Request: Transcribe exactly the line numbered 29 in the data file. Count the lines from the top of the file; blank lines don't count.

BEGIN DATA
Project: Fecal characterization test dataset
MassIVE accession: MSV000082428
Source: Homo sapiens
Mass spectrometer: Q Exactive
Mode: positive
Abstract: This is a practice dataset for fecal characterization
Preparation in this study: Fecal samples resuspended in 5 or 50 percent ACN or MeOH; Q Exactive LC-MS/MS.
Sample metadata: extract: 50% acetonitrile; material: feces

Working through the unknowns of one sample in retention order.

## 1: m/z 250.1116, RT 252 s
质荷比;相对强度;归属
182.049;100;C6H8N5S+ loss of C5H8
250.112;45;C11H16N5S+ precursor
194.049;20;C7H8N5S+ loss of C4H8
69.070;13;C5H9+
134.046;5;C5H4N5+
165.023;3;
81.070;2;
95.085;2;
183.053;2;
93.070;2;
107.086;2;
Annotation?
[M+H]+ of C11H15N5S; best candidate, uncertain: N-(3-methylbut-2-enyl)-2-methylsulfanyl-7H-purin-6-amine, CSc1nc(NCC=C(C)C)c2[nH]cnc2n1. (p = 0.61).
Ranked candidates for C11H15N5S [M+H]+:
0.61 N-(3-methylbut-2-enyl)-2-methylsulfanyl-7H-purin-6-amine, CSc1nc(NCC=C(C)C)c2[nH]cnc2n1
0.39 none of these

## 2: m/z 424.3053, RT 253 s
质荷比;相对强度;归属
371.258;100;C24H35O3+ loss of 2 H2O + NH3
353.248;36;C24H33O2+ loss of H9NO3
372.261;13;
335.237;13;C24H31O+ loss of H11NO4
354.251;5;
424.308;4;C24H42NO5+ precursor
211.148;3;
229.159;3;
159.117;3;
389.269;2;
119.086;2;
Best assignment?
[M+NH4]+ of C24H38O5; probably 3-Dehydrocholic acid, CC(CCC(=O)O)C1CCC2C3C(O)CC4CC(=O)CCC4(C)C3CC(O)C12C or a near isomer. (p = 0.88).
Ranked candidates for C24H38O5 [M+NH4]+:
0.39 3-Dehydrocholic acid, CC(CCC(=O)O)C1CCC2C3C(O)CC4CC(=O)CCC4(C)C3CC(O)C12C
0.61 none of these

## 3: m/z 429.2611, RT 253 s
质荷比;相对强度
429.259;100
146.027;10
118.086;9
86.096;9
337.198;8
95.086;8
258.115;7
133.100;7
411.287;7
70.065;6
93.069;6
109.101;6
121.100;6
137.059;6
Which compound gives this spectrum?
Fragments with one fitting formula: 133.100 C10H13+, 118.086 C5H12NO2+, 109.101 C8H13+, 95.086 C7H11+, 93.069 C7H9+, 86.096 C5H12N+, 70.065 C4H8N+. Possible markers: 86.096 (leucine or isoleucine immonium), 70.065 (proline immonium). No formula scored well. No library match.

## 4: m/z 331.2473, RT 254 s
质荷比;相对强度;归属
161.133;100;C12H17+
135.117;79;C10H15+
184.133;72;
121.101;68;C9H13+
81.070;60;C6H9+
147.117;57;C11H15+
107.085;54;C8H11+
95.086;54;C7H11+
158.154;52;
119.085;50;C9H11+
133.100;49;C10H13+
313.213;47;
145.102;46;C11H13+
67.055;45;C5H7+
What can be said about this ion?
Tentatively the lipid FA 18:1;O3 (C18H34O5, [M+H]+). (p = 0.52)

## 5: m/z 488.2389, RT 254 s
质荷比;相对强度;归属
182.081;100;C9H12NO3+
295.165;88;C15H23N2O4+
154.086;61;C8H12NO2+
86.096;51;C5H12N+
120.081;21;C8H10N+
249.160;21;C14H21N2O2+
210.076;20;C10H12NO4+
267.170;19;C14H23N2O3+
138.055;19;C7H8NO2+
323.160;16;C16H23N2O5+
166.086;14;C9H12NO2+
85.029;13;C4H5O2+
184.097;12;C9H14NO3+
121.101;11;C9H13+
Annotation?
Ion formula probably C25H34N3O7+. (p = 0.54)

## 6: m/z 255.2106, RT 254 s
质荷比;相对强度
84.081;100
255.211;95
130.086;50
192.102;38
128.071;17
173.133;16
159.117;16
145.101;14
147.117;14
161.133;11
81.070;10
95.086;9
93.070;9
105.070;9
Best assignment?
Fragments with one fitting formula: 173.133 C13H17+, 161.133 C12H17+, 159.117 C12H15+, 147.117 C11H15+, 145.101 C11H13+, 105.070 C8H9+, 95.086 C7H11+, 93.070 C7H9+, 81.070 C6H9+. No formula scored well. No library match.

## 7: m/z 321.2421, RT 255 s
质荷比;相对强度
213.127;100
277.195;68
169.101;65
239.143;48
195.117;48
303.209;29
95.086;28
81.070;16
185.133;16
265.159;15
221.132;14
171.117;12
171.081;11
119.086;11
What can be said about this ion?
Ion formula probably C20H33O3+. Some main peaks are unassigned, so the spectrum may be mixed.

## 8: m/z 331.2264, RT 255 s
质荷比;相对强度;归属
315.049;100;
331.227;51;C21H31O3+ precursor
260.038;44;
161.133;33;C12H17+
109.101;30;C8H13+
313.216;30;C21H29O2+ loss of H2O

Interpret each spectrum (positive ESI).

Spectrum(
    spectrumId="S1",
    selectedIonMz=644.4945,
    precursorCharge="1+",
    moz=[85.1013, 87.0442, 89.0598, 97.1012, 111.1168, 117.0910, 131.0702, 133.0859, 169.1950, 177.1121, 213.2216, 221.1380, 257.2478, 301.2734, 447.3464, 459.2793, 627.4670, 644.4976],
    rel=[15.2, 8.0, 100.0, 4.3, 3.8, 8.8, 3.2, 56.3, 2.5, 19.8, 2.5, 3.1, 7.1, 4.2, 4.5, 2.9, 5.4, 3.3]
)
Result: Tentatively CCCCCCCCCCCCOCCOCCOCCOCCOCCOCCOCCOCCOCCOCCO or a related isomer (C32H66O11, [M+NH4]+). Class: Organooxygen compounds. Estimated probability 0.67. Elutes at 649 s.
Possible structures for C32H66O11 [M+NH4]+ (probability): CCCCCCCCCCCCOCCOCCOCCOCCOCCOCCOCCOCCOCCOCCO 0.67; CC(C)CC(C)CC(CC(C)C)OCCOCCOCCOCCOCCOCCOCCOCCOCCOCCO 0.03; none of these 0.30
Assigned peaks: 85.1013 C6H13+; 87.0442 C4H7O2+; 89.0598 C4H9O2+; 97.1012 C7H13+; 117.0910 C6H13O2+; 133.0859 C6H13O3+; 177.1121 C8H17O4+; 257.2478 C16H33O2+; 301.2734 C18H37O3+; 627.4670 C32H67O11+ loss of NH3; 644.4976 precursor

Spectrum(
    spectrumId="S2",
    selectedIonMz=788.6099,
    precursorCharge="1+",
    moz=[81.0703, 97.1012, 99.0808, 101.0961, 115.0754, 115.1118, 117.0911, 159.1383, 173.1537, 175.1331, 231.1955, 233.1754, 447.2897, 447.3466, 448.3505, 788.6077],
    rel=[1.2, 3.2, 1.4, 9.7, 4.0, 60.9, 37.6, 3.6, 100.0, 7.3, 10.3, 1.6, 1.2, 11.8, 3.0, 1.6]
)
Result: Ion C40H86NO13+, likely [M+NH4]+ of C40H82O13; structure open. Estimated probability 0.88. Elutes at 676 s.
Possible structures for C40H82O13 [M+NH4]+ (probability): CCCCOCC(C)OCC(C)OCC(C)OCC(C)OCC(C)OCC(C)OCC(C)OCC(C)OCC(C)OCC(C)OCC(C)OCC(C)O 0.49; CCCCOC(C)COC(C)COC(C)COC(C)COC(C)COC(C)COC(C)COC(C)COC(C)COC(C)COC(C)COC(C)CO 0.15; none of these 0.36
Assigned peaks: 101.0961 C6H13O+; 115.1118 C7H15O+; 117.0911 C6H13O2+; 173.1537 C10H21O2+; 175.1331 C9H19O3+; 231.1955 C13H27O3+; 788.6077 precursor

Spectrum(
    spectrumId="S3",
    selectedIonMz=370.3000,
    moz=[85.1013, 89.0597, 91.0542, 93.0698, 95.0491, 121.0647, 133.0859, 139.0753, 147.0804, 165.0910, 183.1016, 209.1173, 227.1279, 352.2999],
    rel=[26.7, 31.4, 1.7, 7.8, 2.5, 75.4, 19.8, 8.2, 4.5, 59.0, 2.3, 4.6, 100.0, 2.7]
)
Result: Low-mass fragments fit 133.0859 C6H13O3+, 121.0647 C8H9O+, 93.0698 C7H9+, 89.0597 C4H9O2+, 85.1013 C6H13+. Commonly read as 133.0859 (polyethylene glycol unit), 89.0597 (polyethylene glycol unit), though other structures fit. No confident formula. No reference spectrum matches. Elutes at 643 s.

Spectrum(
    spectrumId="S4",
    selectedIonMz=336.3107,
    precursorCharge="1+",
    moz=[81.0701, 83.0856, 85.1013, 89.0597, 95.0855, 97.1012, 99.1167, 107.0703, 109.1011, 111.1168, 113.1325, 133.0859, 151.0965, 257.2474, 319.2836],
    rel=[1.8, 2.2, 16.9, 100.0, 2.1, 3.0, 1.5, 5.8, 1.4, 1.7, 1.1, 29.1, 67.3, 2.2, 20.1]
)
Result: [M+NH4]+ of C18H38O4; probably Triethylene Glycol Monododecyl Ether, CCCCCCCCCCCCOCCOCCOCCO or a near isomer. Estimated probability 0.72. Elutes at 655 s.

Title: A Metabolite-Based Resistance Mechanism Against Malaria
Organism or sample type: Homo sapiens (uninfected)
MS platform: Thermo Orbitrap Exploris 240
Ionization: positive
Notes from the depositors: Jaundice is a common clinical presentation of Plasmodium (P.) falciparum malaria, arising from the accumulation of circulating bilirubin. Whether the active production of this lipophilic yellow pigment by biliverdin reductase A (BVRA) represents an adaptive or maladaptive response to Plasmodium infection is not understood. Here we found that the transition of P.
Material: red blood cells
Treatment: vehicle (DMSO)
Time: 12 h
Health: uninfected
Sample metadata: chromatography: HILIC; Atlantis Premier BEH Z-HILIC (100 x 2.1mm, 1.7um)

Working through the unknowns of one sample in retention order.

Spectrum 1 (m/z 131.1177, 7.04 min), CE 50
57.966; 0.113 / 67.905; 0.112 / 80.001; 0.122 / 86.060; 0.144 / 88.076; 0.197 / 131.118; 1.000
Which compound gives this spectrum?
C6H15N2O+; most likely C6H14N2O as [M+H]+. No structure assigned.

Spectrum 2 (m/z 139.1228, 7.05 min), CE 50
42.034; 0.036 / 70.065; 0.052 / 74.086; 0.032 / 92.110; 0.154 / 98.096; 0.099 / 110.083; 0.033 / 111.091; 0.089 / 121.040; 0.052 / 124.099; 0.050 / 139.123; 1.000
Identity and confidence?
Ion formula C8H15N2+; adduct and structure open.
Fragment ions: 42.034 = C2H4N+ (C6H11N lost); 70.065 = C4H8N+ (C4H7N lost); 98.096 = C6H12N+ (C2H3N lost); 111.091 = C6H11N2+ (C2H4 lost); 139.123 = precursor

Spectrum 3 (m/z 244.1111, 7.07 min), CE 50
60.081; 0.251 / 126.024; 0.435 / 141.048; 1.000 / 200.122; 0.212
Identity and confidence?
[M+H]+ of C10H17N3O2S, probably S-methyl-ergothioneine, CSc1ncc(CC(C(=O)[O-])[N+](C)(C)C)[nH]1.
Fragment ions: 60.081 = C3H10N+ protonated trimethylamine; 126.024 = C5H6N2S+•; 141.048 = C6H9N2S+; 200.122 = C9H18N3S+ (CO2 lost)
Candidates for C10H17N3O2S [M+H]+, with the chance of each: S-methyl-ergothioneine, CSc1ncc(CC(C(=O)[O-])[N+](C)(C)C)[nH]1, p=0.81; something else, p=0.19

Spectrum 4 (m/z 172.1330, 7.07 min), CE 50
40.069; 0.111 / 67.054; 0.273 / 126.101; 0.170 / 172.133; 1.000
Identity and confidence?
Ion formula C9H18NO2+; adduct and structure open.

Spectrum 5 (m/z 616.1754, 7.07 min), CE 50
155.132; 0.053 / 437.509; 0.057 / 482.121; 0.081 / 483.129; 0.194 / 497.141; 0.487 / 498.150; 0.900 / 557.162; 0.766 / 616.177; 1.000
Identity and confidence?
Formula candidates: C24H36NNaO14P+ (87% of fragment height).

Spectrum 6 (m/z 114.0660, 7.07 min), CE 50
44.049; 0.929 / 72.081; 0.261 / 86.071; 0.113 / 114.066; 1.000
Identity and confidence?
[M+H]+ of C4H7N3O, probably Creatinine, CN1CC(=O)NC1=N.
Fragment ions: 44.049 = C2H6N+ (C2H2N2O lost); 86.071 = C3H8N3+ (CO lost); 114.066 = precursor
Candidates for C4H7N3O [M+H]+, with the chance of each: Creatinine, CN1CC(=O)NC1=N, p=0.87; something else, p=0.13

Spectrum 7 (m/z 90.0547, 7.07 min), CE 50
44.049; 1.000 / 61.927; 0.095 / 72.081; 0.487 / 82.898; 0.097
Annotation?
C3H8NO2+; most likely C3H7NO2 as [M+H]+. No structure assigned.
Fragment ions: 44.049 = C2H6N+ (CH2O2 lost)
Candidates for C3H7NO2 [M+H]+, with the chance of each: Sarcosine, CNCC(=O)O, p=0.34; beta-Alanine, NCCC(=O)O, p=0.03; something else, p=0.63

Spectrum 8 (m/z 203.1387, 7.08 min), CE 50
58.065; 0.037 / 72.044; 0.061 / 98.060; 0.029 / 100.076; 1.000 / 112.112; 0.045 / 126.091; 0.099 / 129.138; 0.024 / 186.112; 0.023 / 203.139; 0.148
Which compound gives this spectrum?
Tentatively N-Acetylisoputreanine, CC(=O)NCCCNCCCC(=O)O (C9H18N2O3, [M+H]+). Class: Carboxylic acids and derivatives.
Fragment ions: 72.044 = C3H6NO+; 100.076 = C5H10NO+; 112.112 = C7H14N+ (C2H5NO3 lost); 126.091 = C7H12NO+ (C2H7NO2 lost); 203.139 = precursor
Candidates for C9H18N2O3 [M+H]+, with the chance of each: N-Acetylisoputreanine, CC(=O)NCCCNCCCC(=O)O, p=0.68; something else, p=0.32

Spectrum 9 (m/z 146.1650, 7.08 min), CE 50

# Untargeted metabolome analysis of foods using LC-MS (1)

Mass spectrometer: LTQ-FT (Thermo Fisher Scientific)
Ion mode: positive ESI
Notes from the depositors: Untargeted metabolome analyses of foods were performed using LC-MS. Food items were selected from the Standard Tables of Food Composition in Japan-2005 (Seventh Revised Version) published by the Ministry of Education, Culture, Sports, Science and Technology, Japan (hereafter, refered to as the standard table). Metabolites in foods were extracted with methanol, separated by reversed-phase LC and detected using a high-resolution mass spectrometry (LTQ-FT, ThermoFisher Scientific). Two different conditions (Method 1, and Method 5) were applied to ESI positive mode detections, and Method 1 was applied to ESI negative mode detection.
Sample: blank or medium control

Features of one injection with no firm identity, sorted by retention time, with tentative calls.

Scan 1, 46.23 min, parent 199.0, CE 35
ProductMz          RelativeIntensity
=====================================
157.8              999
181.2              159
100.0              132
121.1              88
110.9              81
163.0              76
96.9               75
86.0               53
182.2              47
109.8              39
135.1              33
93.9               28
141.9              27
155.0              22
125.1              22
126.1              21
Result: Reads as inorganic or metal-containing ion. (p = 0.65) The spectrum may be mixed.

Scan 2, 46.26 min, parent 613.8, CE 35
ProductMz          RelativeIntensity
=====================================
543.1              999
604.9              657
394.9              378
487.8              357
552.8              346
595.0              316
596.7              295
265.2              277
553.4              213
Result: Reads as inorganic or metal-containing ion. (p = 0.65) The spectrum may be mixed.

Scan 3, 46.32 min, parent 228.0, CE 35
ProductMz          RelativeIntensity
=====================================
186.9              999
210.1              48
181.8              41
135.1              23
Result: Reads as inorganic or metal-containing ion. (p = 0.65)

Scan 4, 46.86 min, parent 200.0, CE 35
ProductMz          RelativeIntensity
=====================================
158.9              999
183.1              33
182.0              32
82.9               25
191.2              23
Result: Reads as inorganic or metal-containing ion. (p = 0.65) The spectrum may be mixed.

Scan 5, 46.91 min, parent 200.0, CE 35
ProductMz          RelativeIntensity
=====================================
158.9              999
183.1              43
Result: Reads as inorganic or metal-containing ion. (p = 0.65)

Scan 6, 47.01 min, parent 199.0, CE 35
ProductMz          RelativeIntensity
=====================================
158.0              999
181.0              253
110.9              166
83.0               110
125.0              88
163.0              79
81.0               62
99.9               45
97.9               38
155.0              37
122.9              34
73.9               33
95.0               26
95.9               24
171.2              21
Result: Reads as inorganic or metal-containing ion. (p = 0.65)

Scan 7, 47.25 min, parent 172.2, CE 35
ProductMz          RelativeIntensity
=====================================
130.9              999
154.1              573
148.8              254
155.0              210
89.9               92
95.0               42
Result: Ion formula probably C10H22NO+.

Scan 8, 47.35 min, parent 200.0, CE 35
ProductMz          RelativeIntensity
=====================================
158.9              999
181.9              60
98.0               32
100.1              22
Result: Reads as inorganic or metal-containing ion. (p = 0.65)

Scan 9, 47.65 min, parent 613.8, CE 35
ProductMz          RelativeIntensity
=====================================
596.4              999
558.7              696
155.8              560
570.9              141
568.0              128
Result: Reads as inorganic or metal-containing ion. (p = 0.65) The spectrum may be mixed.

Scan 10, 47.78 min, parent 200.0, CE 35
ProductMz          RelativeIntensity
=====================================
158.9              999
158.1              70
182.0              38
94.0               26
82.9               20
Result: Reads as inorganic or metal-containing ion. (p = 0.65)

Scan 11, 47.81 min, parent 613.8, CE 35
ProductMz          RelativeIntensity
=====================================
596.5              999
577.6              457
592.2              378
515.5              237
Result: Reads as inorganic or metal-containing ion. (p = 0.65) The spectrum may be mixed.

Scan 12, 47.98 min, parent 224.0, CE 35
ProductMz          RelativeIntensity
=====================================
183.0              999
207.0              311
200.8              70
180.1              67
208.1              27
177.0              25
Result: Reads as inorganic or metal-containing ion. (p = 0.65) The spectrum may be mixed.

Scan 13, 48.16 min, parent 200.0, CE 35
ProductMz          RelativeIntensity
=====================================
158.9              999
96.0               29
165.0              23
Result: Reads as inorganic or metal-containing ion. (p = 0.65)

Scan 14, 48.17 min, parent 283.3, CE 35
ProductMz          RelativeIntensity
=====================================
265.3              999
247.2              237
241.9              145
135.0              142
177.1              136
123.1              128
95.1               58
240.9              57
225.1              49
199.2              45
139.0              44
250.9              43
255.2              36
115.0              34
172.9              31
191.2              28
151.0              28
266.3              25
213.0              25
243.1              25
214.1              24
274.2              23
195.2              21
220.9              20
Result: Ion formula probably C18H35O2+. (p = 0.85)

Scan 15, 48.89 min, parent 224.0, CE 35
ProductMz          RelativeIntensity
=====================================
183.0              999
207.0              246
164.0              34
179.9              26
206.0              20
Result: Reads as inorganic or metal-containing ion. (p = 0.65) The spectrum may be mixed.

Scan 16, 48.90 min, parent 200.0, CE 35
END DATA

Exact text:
质荷比;相对强度;归属